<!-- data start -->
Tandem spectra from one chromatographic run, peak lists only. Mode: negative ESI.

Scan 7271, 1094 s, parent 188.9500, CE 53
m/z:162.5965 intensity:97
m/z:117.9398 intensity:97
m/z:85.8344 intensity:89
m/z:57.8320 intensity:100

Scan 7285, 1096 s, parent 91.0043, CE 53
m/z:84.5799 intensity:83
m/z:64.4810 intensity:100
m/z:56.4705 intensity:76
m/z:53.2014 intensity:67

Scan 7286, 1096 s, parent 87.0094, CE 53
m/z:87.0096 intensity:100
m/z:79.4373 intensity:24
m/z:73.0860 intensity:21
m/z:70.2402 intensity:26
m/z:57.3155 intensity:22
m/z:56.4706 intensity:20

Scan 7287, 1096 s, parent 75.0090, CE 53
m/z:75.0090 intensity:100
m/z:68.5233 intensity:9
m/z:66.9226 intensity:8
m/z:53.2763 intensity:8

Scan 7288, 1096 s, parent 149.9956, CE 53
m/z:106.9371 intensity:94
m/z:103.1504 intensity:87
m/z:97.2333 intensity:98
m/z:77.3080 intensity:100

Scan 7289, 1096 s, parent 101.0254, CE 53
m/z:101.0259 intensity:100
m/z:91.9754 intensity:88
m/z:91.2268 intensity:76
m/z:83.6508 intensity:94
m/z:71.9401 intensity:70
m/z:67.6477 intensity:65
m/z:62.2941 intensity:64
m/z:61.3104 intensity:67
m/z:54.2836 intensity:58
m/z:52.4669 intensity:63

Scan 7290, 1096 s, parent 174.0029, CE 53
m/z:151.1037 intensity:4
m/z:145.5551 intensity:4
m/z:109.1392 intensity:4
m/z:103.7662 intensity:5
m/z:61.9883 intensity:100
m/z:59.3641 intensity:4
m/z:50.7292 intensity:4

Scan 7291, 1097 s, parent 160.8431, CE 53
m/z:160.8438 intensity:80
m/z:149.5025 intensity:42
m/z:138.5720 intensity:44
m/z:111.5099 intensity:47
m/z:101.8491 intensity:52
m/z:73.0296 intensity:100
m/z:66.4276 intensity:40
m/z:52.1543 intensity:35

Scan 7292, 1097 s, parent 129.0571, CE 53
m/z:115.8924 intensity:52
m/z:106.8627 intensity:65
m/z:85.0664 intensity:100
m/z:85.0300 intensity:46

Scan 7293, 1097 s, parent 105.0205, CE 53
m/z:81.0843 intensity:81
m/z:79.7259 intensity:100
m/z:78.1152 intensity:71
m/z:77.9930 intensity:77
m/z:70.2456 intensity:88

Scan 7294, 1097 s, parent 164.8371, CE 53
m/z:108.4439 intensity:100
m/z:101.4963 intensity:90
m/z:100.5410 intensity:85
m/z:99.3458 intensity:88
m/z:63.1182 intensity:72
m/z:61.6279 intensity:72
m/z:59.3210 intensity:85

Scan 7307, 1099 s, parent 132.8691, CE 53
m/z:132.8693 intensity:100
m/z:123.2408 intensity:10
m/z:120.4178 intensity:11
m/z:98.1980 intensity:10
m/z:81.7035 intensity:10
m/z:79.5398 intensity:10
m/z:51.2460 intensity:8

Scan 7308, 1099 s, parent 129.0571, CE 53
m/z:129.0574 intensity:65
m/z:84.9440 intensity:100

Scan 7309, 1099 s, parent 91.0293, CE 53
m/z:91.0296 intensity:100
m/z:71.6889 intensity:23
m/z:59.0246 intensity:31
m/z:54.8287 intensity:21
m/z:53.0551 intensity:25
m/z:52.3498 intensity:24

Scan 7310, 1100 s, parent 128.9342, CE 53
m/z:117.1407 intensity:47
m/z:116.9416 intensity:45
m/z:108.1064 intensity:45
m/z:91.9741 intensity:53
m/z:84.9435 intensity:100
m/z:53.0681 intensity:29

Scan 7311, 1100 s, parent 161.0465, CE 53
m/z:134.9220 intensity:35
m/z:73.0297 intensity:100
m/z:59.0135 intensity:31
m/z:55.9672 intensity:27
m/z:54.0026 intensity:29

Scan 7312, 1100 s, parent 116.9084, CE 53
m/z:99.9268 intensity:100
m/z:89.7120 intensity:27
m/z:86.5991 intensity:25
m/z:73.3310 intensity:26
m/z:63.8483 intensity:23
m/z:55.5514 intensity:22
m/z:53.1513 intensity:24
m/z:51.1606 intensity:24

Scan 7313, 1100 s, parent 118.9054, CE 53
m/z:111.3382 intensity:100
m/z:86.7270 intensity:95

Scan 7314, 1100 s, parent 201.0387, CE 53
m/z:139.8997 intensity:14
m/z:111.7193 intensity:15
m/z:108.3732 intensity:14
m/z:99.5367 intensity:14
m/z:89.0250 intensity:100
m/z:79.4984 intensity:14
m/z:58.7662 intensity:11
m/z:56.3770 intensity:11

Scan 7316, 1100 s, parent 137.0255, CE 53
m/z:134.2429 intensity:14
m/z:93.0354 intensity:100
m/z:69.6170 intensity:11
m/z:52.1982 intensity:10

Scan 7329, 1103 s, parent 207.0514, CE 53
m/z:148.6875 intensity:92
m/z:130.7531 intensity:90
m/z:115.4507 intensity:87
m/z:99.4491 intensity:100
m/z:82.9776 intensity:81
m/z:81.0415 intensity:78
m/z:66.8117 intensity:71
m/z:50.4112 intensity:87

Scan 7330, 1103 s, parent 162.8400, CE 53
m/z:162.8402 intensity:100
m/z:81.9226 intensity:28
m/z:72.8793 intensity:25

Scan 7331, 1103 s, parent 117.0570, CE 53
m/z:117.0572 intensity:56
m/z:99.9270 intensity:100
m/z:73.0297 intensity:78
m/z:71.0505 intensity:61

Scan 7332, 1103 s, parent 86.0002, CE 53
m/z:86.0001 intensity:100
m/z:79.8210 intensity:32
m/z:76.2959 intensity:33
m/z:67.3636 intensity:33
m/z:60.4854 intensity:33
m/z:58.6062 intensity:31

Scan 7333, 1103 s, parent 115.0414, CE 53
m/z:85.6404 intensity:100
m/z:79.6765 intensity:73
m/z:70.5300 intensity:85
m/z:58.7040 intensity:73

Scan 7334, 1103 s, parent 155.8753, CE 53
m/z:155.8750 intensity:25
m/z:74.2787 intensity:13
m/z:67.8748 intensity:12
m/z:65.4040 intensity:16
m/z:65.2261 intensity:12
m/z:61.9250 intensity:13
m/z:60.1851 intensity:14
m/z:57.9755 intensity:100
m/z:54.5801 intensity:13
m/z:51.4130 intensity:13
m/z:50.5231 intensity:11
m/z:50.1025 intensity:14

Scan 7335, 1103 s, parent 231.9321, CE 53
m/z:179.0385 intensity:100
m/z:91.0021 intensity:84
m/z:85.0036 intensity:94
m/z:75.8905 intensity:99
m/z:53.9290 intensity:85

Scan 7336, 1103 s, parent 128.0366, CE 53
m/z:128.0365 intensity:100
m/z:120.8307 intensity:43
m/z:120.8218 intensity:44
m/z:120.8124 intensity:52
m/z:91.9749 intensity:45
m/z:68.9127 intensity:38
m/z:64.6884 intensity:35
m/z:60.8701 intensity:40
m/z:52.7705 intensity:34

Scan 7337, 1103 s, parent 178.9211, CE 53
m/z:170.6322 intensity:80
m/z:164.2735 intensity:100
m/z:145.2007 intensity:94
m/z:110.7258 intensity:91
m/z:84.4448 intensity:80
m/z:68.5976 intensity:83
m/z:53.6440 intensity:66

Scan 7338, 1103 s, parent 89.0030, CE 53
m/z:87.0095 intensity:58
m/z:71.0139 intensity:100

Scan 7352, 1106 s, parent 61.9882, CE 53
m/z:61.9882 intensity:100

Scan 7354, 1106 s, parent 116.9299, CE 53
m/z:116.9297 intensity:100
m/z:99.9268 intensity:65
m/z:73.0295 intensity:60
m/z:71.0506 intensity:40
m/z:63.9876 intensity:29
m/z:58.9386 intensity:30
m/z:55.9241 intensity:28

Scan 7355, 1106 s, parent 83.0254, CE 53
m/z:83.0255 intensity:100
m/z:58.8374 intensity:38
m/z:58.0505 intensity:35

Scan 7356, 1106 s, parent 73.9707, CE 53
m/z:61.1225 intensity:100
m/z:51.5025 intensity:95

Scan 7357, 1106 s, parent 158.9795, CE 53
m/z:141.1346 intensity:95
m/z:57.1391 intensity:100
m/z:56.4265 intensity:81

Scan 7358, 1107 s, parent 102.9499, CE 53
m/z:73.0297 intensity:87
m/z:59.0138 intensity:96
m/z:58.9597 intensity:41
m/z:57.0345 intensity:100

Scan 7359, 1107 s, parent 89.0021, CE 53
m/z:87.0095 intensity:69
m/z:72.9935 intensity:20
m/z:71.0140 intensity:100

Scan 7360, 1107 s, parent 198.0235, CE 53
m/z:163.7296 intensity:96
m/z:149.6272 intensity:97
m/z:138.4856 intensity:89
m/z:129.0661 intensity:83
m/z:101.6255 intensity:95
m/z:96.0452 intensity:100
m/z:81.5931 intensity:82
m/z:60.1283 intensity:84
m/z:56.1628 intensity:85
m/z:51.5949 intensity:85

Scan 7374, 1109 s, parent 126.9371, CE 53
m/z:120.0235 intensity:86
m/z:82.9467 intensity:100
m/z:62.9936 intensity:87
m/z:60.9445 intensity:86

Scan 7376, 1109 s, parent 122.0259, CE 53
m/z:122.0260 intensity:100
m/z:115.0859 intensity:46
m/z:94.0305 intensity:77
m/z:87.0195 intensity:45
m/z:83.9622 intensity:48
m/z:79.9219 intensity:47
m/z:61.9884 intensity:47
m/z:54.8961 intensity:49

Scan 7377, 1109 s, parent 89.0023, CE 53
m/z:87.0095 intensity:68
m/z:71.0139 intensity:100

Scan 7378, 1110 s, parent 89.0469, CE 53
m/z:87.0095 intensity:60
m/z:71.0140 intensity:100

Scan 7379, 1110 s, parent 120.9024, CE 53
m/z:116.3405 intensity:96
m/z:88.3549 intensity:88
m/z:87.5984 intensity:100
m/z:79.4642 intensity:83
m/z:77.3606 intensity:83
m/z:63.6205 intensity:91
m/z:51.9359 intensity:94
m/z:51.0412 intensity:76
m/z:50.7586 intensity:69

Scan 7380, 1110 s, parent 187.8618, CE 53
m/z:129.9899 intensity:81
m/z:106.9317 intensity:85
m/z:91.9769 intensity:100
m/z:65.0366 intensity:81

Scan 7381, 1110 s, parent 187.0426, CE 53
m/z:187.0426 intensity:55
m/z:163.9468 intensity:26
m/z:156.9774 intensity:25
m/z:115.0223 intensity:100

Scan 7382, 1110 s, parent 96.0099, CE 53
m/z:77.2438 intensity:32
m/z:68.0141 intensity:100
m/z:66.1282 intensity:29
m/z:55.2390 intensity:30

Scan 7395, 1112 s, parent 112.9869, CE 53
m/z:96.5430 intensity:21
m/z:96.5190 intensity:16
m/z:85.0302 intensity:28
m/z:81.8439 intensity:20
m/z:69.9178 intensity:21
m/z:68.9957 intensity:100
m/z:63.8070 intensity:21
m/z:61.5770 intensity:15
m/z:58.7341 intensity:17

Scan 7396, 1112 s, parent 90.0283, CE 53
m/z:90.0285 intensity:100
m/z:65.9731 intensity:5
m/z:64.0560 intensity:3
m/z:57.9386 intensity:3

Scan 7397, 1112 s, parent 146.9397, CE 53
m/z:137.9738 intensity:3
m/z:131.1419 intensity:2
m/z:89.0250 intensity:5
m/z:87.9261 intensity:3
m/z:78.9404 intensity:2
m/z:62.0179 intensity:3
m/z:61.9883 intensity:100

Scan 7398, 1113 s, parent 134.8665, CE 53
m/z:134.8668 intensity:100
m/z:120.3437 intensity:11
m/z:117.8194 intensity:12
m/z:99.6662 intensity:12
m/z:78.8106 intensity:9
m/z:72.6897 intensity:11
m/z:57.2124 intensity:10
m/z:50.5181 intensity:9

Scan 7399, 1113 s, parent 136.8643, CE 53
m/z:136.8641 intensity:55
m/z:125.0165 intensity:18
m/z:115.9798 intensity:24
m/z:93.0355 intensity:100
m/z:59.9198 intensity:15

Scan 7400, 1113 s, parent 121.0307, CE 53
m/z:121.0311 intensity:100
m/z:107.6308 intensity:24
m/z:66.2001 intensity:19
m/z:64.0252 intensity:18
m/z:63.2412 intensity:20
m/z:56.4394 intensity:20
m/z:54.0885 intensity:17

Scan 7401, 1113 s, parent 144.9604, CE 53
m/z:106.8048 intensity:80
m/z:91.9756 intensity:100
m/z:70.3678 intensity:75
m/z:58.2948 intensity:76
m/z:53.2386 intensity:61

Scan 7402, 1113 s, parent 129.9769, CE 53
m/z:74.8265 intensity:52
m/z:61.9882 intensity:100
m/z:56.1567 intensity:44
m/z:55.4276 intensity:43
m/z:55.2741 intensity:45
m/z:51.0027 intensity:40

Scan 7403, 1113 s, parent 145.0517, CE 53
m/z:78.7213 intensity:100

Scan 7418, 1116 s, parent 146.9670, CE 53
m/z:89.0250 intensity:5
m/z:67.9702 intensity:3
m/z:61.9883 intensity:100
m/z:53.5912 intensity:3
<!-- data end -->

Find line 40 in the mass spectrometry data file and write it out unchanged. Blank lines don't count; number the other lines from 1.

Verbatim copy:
Scan 7290, 1096 s, parent 174.0029, CE 53